The bill is a response to situations where patients have received unexpected and extortionate additional costs after treatment.

Louisiana senator Bill Cassidy, one of the bill’s sponsors, said “Our proposal protects patients in those emergency situations where current law does not, so that they don’t receive a surprise bill that is basically uncapped by anything but a sense of shame.” 

The SMBA is part of a string of recent bills designed to reduce medical costs for US patients.

Another draft bill, also introduced by Senator Cassidy, intends to lower administrative costs and burdens in healthcare. Additionally, the Senate voted earlier this month to do away with “gag clauses” preventing pharmacies from telling patients how to obtain cheaper drugs.

Courts and cases

⇒ Dublin-based pharmaceutical company Endo Pharmaceutical has announced that it will freeze a lawsuit it had waged against the US Food and Drug Administration (FDA) until the end of the year.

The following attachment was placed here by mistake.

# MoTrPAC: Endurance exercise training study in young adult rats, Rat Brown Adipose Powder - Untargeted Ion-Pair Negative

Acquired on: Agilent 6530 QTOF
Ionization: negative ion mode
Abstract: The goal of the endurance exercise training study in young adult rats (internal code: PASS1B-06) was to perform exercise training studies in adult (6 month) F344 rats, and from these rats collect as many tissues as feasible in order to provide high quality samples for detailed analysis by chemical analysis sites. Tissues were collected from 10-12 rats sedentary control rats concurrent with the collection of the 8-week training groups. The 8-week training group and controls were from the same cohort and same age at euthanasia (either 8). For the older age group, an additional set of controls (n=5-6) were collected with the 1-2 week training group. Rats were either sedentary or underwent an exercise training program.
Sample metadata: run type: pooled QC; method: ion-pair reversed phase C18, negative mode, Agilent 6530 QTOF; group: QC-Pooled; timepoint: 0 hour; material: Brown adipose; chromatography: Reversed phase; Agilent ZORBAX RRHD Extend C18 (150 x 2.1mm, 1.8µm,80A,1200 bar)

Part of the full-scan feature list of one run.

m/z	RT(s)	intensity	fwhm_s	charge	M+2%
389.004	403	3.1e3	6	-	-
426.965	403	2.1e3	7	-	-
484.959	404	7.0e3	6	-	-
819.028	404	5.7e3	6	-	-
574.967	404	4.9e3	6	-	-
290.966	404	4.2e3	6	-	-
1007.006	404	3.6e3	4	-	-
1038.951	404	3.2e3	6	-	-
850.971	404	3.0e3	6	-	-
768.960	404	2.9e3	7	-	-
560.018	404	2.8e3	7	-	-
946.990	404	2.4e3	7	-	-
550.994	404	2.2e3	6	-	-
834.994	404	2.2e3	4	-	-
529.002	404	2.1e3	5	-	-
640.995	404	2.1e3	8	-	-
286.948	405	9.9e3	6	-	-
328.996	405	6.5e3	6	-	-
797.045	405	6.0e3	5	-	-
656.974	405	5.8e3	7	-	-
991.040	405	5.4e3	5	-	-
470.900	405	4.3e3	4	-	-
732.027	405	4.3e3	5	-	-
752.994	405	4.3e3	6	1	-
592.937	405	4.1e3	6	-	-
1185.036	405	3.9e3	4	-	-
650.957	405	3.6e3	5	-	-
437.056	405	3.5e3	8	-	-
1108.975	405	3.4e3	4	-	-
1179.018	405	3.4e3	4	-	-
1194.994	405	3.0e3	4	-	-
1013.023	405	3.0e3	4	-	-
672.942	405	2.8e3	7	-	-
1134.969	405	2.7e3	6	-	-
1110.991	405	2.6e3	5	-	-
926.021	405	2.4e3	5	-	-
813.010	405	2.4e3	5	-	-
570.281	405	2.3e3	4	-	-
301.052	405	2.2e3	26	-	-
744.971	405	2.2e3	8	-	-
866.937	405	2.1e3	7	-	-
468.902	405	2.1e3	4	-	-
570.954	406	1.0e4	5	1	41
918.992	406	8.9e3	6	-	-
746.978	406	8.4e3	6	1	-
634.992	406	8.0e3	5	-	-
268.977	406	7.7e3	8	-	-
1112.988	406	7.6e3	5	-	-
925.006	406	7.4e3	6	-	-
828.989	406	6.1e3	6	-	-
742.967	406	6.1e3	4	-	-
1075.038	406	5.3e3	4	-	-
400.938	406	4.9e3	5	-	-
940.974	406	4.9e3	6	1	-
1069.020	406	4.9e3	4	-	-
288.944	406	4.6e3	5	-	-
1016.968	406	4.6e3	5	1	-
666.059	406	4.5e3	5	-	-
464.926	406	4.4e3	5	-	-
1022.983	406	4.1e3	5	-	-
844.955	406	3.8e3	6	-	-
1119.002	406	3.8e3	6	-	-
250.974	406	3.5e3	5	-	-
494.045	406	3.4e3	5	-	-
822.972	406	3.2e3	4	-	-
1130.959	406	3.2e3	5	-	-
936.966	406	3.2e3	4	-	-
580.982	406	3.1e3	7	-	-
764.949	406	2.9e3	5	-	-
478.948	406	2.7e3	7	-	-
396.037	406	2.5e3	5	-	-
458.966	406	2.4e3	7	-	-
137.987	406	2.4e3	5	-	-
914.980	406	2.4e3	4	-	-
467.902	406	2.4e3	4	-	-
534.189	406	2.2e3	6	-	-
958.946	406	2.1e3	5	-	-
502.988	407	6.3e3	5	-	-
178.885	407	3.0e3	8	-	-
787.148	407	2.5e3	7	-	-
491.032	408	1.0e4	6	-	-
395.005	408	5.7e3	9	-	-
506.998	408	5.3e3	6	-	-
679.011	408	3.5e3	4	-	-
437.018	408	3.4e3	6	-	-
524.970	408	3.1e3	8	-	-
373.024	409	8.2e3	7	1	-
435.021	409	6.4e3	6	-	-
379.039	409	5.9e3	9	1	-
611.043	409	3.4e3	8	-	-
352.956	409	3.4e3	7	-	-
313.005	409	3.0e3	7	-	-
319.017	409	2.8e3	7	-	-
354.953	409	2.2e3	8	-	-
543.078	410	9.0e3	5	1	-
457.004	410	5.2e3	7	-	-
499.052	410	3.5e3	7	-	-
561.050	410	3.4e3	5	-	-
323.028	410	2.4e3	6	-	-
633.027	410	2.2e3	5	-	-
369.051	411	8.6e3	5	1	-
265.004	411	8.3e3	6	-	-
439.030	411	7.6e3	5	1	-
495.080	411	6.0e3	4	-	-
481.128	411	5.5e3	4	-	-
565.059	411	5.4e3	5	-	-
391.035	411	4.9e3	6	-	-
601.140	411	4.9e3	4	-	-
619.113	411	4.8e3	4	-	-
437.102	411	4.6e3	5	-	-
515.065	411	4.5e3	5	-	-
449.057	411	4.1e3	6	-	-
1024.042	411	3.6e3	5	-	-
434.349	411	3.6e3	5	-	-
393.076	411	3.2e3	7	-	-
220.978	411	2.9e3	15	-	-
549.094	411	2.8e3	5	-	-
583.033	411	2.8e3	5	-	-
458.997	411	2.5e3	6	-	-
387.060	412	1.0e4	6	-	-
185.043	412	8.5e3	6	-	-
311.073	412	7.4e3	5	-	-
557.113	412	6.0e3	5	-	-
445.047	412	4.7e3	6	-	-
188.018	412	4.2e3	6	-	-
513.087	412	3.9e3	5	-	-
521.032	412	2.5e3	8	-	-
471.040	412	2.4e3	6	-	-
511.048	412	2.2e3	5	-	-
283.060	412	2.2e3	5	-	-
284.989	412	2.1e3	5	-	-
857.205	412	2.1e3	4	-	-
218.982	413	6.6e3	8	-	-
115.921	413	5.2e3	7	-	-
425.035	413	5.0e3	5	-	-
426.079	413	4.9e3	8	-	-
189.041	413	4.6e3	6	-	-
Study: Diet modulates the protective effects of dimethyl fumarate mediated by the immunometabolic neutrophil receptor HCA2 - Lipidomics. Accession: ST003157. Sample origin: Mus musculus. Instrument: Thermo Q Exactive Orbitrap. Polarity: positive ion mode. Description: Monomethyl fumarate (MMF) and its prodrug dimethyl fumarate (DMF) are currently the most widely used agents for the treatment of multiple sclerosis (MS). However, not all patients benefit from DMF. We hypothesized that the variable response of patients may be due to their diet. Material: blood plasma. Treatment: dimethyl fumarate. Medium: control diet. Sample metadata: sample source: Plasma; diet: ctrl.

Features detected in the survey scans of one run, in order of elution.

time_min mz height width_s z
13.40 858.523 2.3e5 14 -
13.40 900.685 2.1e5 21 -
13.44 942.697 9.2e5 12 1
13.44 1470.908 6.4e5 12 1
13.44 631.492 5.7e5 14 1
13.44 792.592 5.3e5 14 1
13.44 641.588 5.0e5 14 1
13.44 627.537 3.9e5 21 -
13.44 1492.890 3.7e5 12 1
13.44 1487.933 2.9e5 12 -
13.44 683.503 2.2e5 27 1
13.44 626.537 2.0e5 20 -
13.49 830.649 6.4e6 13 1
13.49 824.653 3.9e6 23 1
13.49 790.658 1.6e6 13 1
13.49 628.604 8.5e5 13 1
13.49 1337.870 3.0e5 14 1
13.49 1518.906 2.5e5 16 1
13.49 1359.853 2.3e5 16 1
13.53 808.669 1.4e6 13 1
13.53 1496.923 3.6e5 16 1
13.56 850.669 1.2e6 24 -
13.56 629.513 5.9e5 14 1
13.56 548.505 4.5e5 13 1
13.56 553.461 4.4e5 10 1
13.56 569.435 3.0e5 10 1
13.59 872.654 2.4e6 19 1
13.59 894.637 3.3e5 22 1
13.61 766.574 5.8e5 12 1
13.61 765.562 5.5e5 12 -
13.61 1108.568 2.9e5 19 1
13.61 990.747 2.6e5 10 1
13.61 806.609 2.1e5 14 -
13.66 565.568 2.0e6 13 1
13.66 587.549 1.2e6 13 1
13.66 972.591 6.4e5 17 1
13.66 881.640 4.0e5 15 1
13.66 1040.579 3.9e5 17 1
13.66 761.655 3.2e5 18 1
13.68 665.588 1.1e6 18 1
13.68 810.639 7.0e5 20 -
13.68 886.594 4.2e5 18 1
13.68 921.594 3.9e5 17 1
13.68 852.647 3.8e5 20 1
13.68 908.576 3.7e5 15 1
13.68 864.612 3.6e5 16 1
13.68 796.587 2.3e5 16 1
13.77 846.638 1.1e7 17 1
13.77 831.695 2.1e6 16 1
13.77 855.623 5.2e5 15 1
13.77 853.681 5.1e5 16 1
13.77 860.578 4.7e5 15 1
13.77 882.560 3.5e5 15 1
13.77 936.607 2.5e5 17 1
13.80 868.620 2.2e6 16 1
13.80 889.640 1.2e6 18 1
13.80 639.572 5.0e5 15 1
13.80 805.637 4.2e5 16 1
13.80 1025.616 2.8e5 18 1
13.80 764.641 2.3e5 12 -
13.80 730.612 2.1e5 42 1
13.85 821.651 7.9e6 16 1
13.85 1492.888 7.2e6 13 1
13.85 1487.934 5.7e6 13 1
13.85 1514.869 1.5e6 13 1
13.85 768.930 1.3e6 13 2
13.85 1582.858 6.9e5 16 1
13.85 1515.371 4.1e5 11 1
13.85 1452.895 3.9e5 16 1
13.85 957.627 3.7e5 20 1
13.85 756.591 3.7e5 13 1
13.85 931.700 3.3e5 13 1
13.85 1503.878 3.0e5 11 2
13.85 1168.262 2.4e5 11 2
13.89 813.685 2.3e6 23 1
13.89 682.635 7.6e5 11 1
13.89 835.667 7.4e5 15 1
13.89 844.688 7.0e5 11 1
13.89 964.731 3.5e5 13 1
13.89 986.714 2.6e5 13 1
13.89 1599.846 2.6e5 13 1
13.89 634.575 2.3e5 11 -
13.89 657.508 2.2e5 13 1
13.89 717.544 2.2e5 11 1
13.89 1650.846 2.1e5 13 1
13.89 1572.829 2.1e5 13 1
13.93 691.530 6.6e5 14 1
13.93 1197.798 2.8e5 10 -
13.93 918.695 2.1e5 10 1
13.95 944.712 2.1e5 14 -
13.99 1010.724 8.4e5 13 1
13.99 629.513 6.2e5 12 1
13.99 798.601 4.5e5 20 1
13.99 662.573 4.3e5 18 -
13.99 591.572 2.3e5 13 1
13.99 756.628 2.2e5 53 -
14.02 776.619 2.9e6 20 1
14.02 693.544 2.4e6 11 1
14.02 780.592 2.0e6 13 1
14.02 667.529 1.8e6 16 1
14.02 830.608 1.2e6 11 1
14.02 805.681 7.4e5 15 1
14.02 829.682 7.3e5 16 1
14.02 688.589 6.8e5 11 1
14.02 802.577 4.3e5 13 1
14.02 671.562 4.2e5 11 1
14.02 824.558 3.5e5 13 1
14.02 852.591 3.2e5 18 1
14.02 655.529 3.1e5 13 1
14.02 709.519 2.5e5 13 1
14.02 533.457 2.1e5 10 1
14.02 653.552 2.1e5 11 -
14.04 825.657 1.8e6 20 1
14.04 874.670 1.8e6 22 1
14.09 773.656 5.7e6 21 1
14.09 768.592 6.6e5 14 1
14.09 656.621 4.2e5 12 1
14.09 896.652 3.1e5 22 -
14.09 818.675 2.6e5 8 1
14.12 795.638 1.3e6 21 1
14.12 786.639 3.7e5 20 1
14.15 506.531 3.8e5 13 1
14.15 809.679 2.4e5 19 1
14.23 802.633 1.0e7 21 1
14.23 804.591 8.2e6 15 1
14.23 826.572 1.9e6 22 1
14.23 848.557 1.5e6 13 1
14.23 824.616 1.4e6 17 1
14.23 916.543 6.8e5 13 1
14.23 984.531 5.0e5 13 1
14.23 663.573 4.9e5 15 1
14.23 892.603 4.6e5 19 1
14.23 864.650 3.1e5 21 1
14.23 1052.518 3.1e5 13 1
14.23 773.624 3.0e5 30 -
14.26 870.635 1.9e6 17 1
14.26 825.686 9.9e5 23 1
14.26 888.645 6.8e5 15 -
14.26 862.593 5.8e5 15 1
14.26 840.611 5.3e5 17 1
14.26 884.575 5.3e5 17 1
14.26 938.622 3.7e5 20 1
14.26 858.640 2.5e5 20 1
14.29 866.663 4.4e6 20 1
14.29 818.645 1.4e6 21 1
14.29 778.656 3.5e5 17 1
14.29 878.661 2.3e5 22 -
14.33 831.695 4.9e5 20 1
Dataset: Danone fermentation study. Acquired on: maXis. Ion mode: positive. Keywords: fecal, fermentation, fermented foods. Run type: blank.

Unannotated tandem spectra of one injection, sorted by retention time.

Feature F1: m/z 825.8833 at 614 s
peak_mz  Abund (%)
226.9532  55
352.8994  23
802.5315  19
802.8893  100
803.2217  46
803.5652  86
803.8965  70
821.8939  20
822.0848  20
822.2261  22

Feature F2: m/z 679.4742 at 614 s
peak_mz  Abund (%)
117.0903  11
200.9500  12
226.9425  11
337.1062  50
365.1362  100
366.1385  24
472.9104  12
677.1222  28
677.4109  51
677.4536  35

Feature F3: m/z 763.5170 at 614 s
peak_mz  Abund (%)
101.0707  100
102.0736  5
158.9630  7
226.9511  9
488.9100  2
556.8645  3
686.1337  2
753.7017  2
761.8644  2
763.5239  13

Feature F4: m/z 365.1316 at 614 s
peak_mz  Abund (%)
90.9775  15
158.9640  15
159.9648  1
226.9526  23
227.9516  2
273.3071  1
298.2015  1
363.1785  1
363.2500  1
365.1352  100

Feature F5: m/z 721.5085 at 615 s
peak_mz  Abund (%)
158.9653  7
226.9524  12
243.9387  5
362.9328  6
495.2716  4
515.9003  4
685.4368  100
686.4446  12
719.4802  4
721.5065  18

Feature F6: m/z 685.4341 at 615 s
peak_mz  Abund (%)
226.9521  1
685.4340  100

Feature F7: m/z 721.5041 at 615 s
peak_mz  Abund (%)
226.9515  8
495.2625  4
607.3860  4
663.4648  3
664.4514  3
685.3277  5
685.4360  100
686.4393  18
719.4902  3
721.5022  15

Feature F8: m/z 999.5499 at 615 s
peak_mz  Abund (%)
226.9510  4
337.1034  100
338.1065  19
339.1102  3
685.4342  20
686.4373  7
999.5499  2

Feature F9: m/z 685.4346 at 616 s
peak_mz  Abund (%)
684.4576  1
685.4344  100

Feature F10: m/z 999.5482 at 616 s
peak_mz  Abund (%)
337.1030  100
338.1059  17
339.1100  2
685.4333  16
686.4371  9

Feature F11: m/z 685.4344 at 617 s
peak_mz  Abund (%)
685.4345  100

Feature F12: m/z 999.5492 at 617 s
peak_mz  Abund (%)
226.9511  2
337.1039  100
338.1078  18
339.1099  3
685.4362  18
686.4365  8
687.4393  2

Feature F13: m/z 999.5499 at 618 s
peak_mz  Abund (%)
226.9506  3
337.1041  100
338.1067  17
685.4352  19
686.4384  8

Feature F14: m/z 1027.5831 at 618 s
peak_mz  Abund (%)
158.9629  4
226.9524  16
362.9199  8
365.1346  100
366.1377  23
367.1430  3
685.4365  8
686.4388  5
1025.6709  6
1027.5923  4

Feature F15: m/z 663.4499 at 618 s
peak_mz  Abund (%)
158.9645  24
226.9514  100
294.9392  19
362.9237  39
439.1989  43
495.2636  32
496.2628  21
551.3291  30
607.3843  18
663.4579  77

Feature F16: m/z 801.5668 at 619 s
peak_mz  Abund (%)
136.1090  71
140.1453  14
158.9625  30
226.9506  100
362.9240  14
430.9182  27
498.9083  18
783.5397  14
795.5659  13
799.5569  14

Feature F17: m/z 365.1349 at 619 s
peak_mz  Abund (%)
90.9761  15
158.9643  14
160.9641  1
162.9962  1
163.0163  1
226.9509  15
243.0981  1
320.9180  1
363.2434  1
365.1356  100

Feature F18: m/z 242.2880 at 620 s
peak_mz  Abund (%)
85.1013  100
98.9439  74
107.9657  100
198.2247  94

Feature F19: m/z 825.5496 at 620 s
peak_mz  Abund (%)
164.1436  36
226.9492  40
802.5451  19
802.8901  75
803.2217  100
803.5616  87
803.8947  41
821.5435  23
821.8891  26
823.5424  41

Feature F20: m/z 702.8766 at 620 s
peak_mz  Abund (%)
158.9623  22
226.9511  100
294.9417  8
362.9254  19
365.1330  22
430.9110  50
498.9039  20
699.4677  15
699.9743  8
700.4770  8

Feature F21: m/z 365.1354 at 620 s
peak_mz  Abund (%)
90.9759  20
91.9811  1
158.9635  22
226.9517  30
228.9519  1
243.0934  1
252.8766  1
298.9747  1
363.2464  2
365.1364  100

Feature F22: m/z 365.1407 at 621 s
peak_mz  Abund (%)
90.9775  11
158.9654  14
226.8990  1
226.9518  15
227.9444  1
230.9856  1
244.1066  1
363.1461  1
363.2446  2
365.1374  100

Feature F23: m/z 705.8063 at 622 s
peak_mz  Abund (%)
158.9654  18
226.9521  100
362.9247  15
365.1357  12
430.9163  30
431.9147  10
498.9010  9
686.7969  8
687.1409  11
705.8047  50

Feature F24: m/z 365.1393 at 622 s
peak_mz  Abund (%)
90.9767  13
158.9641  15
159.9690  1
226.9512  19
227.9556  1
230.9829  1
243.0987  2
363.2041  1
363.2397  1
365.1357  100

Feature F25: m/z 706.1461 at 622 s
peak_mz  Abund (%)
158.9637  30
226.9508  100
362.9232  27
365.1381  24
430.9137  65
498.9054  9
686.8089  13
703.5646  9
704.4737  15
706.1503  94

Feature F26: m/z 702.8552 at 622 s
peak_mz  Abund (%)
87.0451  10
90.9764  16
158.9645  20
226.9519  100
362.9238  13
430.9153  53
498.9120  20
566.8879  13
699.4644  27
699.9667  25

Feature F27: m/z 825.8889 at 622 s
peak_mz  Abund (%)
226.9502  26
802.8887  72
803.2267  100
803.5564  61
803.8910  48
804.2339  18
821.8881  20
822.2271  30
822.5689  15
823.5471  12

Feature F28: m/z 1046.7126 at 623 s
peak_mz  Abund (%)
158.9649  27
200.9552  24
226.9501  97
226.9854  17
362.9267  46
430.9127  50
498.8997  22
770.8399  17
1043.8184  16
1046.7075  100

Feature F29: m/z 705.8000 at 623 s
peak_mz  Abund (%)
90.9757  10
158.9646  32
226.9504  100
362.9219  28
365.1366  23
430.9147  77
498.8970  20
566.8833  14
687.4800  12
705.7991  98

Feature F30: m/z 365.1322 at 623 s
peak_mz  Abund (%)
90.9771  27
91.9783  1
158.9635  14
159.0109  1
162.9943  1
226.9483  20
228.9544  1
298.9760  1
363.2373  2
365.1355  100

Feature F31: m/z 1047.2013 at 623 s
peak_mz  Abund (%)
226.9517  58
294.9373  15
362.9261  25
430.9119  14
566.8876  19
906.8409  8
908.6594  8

This is to allow the FDA to complete its rulemaking process on regulations surrounding vasopressin, a hormone used in Endo’s “Vasostrict” drug.

Endo’s lawsuit, filed in the District Court for the District of Columbia last year, accused the FDA of unlawfully authorising the bulk compounding of hundreds of drugs through an interim policy, which included the authorisation of a similar rival drug to Vasostrict, produced by Athenex.

The FDA subsequently published a proposal that would exclude three substances from a list of ingredients permitted to be used for bulk compounded medications, including vasopressin.

Endo agreed to stay its lawsuit until 31 December 2018 while the FDA finalised its proposal. If it is finalised, the bulk compounding of vasopressin will be illegal and subject to FDA enforcement.

“We believe that a brief additional stay of our litigation is appropriate to allow FDA to complete its rulemaking process,” said Matthew Maletta, Executive Vice President and Chief Legal Officer of Endo.